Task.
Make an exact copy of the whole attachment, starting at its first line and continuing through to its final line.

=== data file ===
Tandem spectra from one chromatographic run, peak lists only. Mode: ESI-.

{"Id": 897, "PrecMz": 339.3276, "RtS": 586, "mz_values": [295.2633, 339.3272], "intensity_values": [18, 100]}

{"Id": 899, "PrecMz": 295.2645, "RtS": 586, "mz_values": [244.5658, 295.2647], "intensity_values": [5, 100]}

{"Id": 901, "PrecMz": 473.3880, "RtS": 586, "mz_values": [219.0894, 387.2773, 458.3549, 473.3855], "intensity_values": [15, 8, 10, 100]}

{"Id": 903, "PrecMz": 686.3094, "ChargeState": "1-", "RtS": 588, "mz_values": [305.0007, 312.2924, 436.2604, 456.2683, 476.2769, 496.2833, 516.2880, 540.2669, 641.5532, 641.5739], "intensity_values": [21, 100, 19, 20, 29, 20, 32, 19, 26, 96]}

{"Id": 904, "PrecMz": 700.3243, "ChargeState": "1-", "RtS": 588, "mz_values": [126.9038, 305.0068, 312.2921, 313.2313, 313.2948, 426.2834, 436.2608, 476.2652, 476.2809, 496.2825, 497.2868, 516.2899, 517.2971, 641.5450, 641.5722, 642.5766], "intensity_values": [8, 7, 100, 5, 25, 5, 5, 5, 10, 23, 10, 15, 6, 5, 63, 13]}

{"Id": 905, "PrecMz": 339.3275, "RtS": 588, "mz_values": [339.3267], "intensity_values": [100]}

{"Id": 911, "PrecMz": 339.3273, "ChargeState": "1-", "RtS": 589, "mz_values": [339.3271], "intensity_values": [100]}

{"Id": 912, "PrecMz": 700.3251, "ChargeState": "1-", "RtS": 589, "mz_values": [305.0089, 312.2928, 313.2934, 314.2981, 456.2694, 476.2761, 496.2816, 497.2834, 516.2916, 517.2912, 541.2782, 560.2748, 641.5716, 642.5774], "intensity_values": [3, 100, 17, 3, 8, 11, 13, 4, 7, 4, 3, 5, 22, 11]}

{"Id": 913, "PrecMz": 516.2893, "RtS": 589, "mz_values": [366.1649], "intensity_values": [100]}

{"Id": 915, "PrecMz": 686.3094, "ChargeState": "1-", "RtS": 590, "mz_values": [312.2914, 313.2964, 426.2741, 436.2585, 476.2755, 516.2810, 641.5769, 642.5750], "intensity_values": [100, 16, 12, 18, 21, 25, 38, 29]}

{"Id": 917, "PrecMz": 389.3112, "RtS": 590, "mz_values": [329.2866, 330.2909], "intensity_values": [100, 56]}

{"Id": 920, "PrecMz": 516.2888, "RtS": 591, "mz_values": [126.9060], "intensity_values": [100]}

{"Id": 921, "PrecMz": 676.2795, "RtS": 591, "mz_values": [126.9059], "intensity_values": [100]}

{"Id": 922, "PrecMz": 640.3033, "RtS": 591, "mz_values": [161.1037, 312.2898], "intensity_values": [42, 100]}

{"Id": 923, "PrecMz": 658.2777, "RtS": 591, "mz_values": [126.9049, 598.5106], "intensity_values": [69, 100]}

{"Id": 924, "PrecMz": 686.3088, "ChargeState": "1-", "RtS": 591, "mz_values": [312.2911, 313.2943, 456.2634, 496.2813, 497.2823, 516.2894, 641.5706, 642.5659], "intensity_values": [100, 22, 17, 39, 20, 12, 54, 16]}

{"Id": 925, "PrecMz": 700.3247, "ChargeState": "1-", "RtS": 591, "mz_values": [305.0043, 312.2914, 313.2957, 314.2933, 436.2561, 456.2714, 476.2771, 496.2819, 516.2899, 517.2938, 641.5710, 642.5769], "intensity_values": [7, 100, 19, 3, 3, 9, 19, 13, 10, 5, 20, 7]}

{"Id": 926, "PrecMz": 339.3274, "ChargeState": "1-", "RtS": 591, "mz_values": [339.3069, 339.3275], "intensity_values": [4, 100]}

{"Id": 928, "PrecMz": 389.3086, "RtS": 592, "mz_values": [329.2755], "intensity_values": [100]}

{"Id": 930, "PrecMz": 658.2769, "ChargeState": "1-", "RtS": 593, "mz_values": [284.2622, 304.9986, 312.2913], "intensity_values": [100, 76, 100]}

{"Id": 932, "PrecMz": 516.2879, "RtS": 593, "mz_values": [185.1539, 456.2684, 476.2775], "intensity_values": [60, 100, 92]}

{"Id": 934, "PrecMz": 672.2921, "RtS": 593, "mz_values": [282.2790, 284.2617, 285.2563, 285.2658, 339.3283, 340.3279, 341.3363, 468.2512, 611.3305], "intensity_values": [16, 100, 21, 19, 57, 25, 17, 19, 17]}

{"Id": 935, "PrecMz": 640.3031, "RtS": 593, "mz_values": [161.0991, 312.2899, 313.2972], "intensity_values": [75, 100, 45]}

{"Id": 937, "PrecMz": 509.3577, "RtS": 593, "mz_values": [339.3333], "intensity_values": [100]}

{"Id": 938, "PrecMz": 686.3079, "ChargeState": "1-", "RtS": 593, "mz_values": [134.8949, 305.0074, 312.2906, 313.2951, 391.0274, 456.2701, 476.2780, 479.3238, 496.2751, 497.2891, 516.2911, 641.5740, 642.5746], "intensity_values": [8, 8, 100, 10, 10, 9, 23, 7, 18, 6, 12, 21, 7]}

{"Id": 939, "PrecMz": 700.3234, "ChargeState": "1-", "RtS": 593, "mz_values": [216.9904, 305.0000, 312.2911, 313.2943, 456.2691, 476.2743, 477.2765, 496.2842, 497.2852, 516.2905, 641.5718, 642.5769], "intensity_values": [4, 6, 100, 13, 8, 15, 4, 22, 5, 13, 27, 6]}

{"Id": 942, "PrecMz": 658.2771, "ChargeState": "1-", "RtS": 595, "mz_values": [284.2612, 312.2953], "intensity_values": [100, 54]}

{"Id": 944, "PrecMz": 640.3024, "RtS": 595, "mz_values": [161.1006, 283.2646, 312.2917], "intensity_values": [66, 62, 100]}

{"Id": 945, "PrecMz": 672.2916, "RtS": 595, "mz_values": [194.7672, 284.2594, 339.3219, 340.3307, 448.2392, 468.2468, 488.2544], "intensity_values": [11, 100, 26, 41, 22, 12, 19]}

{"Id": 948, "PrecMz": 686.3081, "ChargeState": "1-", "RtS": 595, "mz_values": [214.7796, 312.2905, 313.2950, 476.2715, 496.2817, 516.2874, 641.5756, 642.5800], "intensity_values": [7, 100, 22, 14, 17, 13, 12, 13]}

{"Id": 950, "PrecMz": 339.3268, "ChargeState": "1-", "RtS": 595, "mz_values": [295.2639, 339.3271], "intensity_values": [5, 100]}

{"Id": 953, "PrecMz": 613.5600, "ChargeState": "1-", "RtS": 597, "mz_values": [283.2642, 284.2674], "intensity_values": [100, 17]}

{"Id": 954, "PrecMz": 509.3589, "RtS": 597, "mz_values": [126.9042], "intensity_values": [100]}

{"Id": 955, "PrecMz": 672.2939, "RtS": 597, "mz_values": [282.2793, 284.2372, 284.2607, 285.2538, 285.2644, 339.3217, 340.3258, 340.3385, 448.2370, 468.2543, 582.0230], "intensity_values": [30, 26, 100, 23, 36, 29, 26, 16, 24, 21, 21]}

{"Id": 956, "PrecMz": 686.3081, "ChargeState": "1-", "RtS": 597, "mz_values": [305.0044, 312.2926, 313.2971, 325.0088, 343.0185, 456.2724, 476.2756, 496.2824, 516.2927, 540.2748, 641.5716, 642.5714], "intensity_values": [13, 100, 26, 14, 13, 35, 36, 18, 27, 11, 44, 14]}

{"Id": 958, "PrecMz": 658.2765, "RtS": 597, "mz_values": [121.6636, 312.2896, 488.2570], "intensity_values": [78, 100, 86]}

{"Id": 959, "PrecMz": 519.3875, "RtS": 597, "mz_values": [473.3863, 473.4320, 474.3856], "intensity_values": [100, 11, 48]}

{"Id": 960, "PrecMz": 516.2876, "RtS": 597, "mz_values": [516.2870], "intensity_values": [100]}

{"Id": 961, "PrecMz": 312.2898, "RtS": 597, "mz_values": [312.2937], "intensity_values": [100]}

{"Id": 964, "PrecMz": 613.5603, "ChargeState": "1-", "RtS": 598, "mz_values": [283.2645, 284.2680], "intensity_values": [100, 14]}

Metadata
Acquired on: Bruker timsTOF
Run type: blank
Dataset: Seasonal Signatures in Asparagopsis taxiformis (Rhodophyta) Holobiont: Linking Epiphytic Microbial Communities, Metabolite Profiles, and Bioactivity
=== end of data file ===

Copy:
Tandem spectra from one chromatographic run, peak lists only. Mode: ESI-.

{"Id": 897, "PrecMz": 339.3276, "RtS": 586, "mz_values": [295.2633, 339.3272], "intensity_values": [18, 100]}

{"Id": 899, "PrecMz": 295.2645, "RtS": 586, "mz_values": [244.5658, 295.2647], "intensity_values": [5, 100]}

{"Id": 901, "PrecMz": 473.3880, "RtS": 586, "mz_values": [219.0894, 387.2773, 458.3549, 473.3855], "intensity_values": [15, 8, 10, 100]}

{"Id": 903, "PrecMz": 686.3094, "ChargeState": "1-", "RtS": 588, "mz_values": [305.0007, 312.2924, 436.2604, 456.2683, 476.2769, 496.2833, 516.2880, 540.2669, 641.5532, 641.5739], "intensity_values": [21, 100, 19, 20, 29, 20, 32, 19, 26, 96]}

{"Id": 904, "PrecMz": 700.3243, "ChargeState": "1-", "RtS": 588, "mz_values": [126.9038, 305.0068, 312.2921, 313.2313, 313.2948, 426.2834, 436.2608, 476.2652, 476.2809, 496.2825, 497.2868, 516.2899, 517.2971, 641.5450, 641.5722, 642.5766], "intensity_values": [8, 7, 100, 5, 25, 5, 5, 5, 10, 23, 10, 15, 6, 5, 63, 13]}

{"Id": 905, "PrecMz": 339.3275, "RtS": 588, "mz_values": [339.3267], "intensity_values": [100]}

{"Id": 911, "PrecMz": 339.3273, "ChargeState": "1-", "RtS": 589, "mz_values": [339.3271], "intensity_values": [100]}

{"Id": 912, "PrecMz": 700.3251, "ChargeState": "1-", "RtS": 589, "mz_values": [305.0089, 312.2928, 313.2934, 314.2981, 456.2694, 476.2761, 496.2816, 497.2834, 516.2916, 517.2912, 541.2782, 560.2748, 641.5716, 642.5774], "intensity_values": [3, 100, 17, 3, 8, 11, 13, 4, 7, 4, 3, 5, 22, 11]}

{"Id": 913, "PrecMz": 516.2893, "RtS": 589, "mz_values": [366.1649], "intensity_values": [100]}

{"Id": 915, "PrecMz": 686.3094, "ChargeState": "1-", "RtS": 590, "mz_values": [312.2914, 313.2964, 426.2741, 436.2585, 476.2755, 516.2810, 641.5769, 642.5750], "intensity_values": [100, 16, 12, 18, 21, 25, 38, 29]}

{"Id": 917, "PrecMz": 389.3112, "RtS": 590, "mz_values": [329.2866, 330.2909], "intensity_values": [100, 56]}

{"Id": 920, "PrecMz": 516.2888, "RtS": 591, "mz_values": [126.9060], "intensity_values": [100]}

{"Id": 921, "PrecMz": 676.2795, "RtS": 591, "mz_values": [126.9059], "intensity_values": [100]}

{"Id": 922, "PrecMz": 640.3033, "RtS": 591, "mz_values": [161.1037, 312.2898], "intensity_values": [42, 100]}

{"Id": 923, "PrecMz": 658.2777, "RtS": 591, "mz_values": [126.9049, 598.5106], "intensity_values": [69, 100]}

{"Id": 924, "PrecMz": 686.3088, "ChargeState": "1-", "RtS": 591, "mz_values": [312.2911, 313.2943, 456.2634, 496.2813, 497.2823, 516.2894, 641.5706, 642.5659], "intensity_values": [100, 22, 17, 39, 20, 12, 54, 16]}

{"Id": 925, "PrecMz": 700.3247, "ChargeState": "1-", "RtS": 591, "mz_values": [305.0043, 312.2914, 313.2957, 314.2933, 436.2561, 456.2714, 476.2771, 496.2819, 516.2899, 517.2938, 641.5710, 642.5769], "intensity_values": [7, 100, 19, 3, 3, 9, 19, 13, 10, 5, 20, 7]}

{"Id": 926, "PrecMz": 339.3274, "ChargeState": "1-", "RtS": 591, "mz_values": [339.3069, 339.3275], "intensity_values": [4, 100]}

{"Id": 928, "PrecMz": 389.3086, "RtS": 592, "mz_values": [329.2755], "intensity_values": [100]}

{"Id": 930, "PrecMz": 658.2769, "ChargeState": "1-", "RtS": 593, "mz_values": [284.2622, 304.9986, 312.2913], "intensity_values": [100, 76, 100]}

{"Id": 932, "PrecMz": 516.2879, "RtS": 593, "mz_values": [185.1539, 456.2684, 476.2775], "intensity_values": [60, 100, 92]}

{"Id": 934, "PrecMz": 672.2921, "RtS": 593, "mz_values": [282.2790, 284.2617, 285.2563, 285.2658, 339.3283, 340.3279, 341.3363, 468.2512, 611.3305], "intensity_values": [16, 100, 21, 19, 57, 25, 17, 19, 17]}

{"Id": 935, "PrecMz": 640.3031, "RtS": 593, "mz_values": [161.0991, 312.2899, 313.2972], "intensity_values": [75, 100, 45]}

{"Id": 937, "PrecMz": 509.3577, "RtS": 593, "mz_values": [339.3333], "intensity_values": [100]}

{"Id": 938, "PrecMz": 686.3079, "ChargeState": "1-", "RtS": 593, "mz_values": [134.8949, 305.0074, 312.2906, 313.2951, 391.0274, 456.2701, 476.2780, 479.3238, 496.2751, 497.2891, 516.2911, 641.5740, 642.5746], "intensity_values": [8, 8, 100, 10, 10, 9, 23, 7, 18, 6, 12, 21, 7]}

{"Id": 939, "PrecMz": 700.3234, "ChargeState": "1-", "RtS": 593, "mz_values": [216.9904, 305.0000, 312.2911, 313.2943, 456.2691, 476.2743, 477.2765, 496.2842, 497.2852, 516.2905, 641.5718, 642.5769], "intensity_values": [4, 6, 100, 13, 8, 15, 4, 22, 5, 13, 27, 6]}

{"Id": 942, "PrecMz": 658.2771, "ChargeState": "1-", "RtS": 595, "mz_values": [284.2612, 312.2953], "intensity_values": [100, 54]}

{"Id": 944, "PrecMz": 640.3024, "RtS": 595, "mz_values": [161.1006, 283.2646, 312.2917], "intensity_values": [66, 62, 100]}

{"Id": 945, "PrecMz": 672.2916, "RtS": 595, "mz_values": [194.7672, 284.2594, 339.3219, 340.3307, 448.2392, 468.2468, 488.2544], "intensity_values": [11, 100, 26, 41, 22, 12, 19]}

{"Id": 948, "PrecMz": 686.3081, "ChargeState": "1-", "RtS": 595, "mz_values": [214.7796, 312.2905, 313.2950, 476.2715, 496.2817, 516.2874, 641.5756, 642.5800], "intensity_values": [7, 100, 22, 14, 17, 13, 12, 13]}

{"Id": 950, "PrecMz": 339.3268, "ChargeState": "1-", "RtS": 595, "mz_values": [295.2639, 339.3271], "intensity_values": [5, 100]}

{"Id": 953, "PrecMz": 613.5600, "ChargeState": "1-", "RtS": 597, "mz_values": [283.2642, 284.2674], "intensity_values": [100, 17]}

{"Id": 954, "PrecMz": 509.3589, "RtS": 597, "mz_values": [126.9042], "intensity_values": [100]}

{"Id": 955, "PrecMz": 672.2939, "RtS": 597, "mz_values": [282.2793, 284.2372, 284.2607, 285.2538, 285.2644, 339.3217, 340.3258, 340.3385, 448.2370, 468.2543, 582.0230], "intensity_values": [30, 26, 100, 23, 36, 29, 26, 16, 24, 21, 21]}

{"Id": 956, "PrecMz": 686.3081, "ChargeState": "1-", "RtS": 597, "mz_values": [305.0044, 312.2926, 313.2971, 325.0088, 343.0185, 456.2724, 476.2756, 496.2824, 516.2927, 540.2748, 641.5716, 642.5714], "intensity_values": [13, 100, 26, 14, 13, 35, 36, 18, 27, 11, 44, 14]}

{"Id": 958, "PrecMz": 658.2765, "RtS": 597, "mz_values": [121.6636, 312.2896, 488.2570], "intensity_values": [78, 100, 86]}

{"Id": 959, "PrecMz": 519.3875, "RtS": 597, "mz_values": [473.3863, 473.4320, 474.3856], "intensity_values": [100, 11, 48]}

{"Id": 960, "PrecMz": 516.2876, "RtS": 597, "mz_values": [516.2870], "intensity_values": [100]}

{"Id": 961, "PrecMz": 312.2898, "RtS": 597, "mz_values": [312.2937], "intensity_values": [100]}

{"Id": 964, "PrecMz": 613.5603, "ChargeState": "1-", "RtS": 598, "mz_values": [283.2645, 284.2680], "intensity_values": [100, 14]}

Metadata
Acquired on: Bruker timsTOF
Run type: blank
Dataset: Seasonal Signatures in Asparagopsis taxiformis (Rhodophyta) Holobiont: Linking Epiphytic Microbial Communities, Metabolite Profiles, and Bioactivity